-- Check against delivery --
Ladies and gentlemen,
In the midst of this year’s General Assembly, I would like to welcome you to our German House opposite the UN Headquarters.
Thank you for joining us today at this symposium, Re-Inventing Roma Inclusion, and at the opening of the exhibition SUKAR, which means “beautiful” in Romany.
I highly appreciate our excellent cooperation with ERIAC, the European Roma Institute for Arts and Culture, thanks to which it has proved possible to present this great exhibition here in New York.
I congratulate you, the ERIAC team, on your persistence, creativity and ambition. I know it was not easy at all to get to this point. Thank you for your great commitment!
In June 2017, Secretary General Jagland, Mr Soros and many others joined us in our Federal Foreign Office in Berlin to celebrate the foundation of ERIAC together.
Following an initiative by ERIAC’s institutional sponsors, the Council of Europe and the Open Society Foundations, we were happy to witness the opening of the ERIAC office in the centre of Berlin in late 2017.
The launch of ERIAC was long overdue. One of Europe’s greatest achievements is its cultural diversity, which is a fantastic enrichment. And for far too long the contribution of Roma arts and culture to our European heritage has been forgotten or even ignored. We still know far too little about the culture of the Roma. And I am convinced that ERIAC can make a valuable contribution in that regard.
Since last year, we have come a long way together. The Federal Foreign Office has supported one of ERIAC’s first projects, the ERIAC International Outreach Programme. This first cycle of events highlighted Roma arts and culture in various European countries. It also helped to strengthen existing networks and to build many new ones.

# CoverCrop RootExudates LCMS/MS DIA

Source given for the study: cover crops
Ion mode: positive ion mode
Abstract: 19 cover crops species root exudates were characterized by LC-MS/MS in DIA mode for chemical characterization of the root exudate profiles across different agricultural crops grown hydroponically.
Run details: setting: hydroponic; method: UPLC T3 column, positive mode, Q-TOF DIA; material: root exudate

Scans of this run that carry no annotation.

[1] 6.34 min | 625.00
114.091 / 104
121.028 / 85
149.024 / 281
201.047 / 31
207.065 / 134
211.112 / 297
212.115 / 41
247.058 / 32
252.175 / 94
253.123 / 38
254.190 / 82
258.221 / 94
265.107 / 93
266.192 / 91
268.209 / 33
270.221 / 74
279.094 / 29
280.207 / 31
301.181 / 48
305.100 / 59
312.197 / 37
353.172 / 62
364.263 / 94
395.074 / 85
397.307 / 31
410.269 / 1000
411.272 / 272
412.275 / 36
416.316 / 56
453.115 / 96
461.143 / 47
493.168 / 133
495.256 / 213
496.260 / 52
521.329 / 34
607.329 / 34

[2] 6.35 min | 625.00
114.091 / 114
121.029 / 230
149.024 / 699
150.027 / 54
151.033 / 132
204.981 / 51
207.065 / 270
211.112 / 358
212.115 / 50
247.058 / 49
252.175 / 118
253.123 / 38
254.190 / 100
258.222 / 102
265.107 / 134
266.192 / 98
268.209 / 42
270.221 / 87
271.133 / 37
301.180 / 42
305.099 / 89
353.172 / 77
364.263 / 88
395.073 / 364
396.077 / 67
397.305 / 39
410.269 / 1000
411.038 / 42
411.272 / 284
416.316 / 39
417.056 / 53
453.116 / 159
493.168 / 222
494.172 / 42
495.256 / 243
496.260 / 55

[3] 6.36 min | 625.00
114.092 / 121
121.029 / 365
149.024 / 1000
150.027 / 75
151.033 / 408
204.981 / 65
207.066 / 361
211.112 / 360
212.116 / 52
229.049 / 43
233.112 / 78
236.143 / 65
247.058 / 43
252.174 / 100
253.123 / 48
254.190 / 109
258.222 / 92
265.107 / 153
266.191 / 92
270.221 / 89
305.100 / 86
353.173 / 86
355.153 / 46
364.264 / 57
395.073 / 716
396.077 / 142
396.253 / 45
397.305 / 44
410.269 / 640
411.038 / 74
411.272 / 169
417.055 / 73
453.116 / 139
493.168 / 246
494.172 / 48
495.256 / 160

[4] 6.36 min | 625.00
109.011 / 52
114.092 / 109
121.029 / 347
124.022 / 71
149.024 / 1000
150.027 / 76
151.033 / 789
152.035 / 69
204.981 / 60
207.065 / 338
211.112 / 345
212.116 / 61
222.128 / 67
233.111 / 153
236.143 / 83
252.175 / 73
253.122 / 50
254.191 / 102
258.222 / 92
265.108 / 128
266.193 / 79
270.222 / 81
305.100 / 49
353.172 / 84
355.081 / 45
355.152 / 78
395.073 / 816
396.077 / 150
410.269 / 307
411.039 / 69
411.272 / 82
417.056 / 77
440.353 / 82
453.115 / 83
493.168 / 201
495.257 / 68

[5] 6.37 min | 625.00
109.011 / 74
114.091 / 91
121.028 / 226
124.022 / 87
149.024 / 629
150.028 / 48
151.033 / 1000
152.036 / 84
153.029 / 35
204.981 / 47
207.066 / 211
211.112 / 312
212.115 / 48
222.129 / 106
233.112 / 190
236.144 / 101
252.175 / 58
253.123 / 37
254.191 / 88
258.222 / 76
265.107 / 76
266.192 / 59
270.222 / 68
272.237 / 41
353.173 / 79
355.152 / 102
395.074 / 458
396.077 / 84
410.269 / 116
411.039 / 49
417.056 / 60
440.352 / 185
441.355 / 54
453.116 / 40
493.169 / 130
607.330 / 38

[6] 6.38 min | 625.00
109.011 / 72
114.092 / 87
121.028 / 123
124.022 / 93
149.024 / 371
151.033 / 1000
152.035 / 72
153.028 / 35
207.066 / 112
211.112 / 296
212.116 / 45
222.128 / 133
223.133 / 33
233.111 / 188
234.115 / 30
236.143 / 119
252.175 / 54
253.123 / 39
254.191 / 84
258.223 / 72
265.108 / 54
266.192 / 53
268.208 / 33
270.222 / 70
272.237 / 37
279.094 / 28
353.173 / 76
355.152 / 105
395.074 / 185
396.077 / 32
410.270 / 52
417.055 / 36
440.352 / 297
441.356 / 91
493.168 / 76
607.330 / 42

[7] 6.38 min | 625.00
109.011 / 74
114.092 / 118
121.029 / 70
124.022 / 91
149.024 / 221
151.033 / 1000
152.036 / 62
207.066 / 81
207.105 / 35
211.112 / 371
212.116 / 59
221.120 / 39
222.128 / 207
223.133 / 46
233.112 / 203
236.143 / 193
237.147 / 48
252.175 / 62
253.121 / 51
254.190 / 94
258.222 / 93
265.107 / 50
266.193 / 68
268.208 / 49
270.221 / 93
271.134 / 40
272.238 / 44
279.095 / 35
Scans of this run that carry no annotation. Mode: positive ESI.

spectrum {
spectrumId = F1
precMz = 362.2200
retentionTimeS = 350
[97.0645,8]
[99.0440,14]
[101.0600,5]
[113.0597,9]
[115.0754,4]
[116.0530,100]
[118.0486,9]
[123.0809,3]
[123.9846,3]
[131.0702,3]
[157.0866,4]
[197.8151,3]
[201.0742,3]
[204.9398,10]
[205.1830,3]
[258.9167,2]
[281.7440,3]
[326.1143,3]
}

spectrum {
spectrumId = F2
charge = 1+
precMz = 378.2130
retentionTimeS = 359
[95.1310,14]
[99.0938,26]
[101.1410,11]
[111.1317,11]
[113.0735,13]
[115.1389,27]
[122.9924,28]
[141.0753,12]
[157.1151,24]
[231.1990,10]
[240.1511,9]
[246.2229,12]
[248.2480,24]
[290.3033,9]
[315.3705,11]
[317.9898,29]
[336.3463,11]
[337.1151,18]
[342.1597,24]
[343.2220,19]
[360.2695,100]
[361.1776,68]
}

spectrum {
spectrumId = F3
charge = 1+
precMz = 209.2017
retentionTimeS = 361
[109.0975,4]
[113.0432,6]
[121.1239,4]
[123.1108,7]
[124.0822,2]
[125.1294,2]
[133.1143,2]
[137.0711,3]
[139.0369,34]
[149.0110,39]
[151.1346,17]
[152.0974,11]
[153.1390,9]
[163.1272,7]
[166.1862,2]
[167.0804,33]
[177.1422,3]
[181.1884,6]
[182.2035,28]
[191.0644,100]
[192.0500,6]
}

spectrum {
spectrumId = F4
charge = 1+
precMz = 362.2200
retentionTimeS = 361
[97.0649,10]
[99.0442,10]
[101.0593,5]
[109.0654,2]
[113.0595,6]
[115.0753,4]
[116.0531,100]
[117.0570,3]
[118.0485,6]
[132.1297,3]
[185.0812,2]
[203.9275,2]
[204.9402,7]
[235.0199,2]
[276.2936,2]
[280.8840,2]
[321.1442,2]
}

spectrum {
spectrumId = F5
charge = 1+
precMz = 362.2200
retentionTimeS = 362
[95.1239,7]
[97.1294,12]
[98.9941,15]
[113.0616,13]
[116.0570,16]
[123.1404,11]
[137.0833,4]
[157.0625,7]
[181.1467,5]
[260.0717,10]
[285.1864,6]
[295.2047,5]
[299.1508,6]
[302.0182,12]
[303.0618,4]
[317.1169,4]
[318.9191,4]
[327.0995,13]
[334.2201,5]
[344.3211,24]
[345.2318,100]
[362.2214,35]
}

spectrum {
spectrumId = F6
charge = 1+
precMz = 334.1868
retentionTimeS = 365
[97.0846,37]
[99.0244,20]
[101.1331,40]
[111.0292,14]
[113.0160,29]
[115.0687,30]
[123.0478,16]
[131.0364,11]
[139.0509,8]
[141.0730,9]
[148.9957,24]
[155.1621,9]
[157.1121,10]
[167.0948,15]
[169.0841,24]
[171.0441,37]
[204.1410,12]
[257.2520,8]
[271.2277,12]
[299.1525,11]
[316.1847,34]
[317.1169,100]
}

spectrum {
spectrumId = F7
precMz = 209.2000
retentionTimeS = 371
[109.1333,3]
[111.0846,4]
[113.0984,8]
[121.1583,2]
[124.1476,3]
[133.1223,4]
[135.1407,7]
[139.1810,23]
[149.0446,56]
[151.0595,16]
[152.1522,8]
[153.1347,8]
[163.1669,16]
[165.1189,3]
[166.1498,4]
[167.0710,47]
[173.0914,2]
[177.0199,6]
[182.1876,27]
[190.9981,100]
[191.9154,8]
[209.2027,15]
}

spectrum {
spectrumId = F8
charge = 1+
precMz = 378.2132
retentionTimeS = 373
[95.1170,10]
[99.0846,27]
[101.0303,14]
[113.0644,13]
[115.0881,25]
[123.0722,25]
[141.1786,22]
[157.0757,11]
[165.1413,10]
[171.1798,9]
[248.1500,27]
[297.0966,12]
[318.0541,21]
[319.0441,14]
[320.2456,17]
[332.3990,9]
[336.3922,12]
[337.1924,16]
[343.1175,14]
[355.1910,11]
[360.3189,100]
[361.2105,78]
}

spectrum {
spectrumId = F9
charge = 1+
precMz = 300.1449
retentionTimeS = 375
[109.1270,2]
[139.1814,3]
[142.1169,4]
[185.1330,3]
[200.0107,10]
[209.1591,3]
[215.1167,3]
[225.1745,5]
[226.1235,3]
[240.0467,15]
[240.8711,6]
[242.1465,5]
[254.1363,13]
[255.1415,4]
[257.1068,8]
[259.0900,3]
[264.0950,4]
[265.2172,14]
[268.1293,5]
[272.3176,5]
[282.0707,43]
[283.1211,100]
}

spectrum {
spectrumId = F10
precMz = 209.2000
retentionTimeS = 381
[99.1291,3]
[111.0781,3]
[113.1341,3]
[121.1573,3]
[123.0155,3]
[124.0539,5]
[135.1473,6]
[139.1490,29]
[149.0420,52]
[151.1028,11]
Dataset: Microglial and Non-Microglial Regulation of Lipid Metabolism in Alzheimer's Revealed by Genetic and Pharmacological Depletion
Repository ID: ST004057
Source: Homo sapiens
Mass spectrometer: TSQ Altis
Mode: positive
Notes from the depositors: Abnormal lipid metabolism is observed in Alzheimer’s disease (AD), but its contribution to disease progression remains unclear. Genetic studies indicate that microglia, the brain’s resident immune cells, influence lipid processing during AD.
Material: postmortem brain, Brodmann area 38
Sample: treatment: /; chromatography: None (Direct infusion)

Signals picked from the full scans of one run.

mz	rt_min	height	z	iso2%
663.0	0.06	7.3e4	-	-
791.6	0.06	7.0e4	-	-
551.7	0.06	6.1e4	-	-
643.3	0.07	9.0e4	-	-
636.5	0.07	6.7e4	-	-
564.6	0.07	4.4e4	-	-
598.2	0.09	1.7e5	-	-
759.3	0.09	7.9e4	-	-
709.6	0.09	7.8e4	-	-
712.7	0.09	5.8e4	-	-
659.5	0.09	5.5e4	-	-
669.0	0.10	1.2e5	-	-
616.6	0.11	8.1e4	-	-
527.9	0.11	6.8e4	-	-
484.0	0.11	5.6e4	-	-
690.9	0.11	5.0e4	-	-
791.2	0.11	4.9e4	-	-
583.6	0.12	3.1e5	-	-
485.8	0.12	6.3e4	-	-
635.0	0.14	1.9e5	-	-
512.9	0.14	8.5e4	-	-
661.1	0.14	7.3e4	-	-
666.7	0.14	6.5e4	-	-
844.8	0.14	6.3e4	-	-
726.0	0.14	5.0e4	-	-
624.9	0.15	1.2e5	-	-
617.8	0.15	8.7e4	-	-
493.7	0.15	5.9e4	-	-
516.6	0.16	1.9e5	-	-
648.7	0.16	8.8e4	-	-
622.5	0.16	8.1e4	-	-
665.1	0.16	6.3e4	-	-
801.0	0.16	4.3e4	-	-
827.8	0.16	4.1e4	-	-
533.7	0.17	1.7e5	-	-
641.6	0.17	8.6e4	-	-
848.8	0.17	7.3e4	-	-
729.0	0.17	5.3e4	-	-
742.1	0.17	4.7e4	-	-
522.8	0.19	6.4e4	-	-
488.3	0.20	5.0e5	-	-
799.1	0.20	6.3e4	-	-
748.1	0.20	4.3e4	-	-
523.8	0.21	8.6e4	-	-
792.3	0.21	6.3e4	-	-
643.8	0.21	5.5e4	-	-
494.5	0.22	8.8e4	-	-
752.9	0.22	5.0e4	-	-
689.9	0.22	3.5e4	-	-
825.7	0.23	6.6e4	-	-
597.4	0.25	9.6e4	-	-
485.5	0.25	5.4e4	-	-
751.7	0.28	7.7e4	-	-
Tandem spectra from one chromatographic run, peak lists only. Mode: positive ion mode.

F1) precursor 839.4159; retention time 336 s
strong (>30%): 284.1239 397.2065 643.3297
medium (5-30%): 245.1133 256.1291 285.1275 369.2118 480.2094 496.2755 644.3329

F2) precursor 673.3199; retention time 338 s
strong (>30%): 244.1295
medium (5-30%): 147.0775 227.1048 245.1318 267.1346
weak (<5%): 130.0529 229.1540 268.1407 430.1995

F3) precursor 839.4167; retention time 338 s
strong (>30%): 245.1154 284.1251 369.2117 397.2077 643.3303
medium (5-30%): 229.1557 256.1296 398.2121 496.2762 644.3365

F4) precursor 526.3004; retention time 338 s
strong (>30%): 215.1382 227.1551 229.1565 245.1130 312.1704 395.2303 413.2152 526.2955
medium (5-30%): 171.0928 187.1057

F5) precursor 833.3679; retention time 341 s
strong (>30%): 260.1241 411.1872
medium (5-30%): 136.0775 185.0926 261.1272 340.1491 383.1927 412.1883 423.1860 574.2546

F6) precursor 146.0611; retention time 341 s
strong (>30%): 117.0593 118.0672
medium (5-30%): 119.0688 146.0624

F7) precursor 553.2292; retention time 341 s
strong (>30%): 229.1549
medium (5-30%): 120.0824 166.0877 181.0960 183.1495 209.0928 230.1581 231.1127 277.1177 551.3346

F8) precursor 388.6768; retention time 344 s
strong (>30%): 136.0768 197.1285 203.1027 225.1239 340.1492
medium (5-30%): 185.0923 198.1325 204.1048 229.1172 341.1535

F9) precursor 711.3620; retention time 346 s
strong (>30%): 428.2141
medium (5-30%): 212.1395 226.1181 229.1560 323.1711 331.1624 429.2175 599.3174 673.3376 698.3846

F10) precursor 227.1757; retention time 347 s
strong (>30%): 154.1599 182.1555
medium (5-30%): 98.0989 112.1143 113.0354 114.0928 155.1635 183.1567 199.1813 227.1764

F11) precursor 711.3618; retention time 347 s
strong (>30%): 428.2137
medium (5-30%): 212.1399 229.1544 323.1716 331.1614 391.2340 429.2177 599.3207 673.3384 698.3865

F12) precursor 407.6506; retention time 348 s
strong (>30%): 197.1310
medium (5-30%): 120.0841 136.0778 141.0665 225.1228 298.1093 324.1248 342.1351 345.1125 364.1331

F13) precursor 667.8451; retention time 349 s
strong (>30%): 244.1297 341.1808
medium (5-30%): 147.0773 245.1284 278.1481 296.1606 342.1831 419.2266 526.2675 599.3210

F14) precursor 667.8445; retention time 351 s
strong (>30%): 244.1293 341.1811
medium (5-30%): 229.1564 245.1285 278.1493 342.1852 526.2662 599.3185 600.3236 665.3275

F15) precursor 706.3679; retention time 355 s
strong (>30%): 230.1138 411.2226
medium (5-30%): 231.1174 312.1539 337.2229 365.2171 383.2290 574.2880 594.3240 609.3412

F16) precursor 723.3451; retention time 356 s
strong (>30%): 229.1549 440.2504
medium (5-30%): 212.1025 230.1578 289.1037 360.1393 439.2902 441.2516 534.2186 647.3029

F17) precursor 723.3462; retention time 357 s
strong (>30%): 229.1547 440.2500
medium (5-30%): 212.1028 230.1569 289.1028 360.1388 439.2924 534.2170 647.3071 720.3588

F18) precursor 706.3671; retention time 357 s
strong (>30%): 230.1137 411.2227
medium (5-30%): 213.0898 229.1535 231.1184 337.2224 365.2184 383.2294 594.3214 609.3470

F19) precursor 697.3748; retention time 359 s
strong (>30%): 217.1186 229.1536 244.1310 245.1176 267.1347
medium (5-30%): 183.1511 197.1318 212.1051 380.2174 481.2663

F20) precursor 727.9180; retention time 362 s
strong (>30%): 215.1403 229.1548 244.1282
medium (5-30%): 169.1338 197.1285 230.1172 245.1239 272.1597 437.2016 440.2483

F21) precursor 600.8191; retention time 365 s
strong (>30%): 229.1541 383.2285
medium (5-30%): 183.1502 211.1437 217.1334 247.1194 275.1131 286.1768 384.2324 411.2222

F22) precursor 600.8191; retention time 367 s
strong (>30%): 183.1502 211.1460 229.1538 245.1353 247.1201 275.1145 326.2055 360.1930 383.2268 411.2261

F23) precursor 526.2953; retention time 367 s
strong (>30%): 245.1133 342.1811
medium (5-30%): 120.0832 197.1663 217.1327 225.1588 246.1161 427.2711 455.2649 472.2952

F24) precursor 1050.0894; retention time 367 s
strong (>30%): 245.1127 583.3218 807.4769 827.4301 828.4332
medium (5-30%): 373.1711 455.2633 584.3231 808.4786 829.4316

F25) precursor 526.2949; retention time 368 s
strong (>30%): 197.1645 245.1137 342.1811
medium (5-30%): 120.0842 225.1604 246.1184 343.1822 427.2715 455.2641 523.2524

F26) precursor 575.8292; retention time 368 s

However, this was only a first step. Antiziganism remains deeply rooted in European societies. It is not only a demon of the past, but an urgent contemporary issue.
We must combat the hatred and stereotypes that remain a part of daily life for many Roma throughout Europe. Even in the year 2018, Roma still suffer from intolerance and bad living conditions in far too many places.
Between 70,000 and 100,000 Sinti and Roma live in Germany today. Eight to twelve million Roma live in Europe. Overall, they are Europe’s largest ethnic minority. ERIAC’s mission has therefore always been a pan-European one.
Prejudices and discrimination often force Roma and Sinti to neglect their identity and origins. This is why projects such as ERIAC are important as regards encouraging Roma and Sinti in Europe not to feel ashamed, but instead to be proud of their ethnicity.
I am confident that ERIAC will continue to foster excellent Roma artists and to spark a much-needed cultural and political discourse. I strongly believe that arts and culture are great vehicles for building bridges and overcoming stereotypes.
Against this background, my ministry has decided to support ERIAC’s next cycle of events: the Cultural Institutions Network Initiative, which will start soon. Other projects, such as the RomArchive, providing a digital forum for collecting Roma culture, will deserve close attention in the future.
It is my sincere wish that many other countries in Europe and beyond, be they Council of Europe members or not, will join us in supporting this unique Roma institution.
ERIAC will build a great platform for Roma art and culture that will resonate throughout Europe and beyond.
These days, we are witnessing populism and nationalism all over the world. We must never accept racism, xenophobia, homophobia, anti-Semitism and antiziganism. Hatred, stereotypes and fake news must never poison the political climate in our societies. A trend towards building new walls, fences and borders seems to be a new part of this ugly political trend. ERIAC’s mission thus provides a strong counterweight in terms of building new bridges, broadening our horizons, strengthening a culture of mutual respect and improving our understanding of others.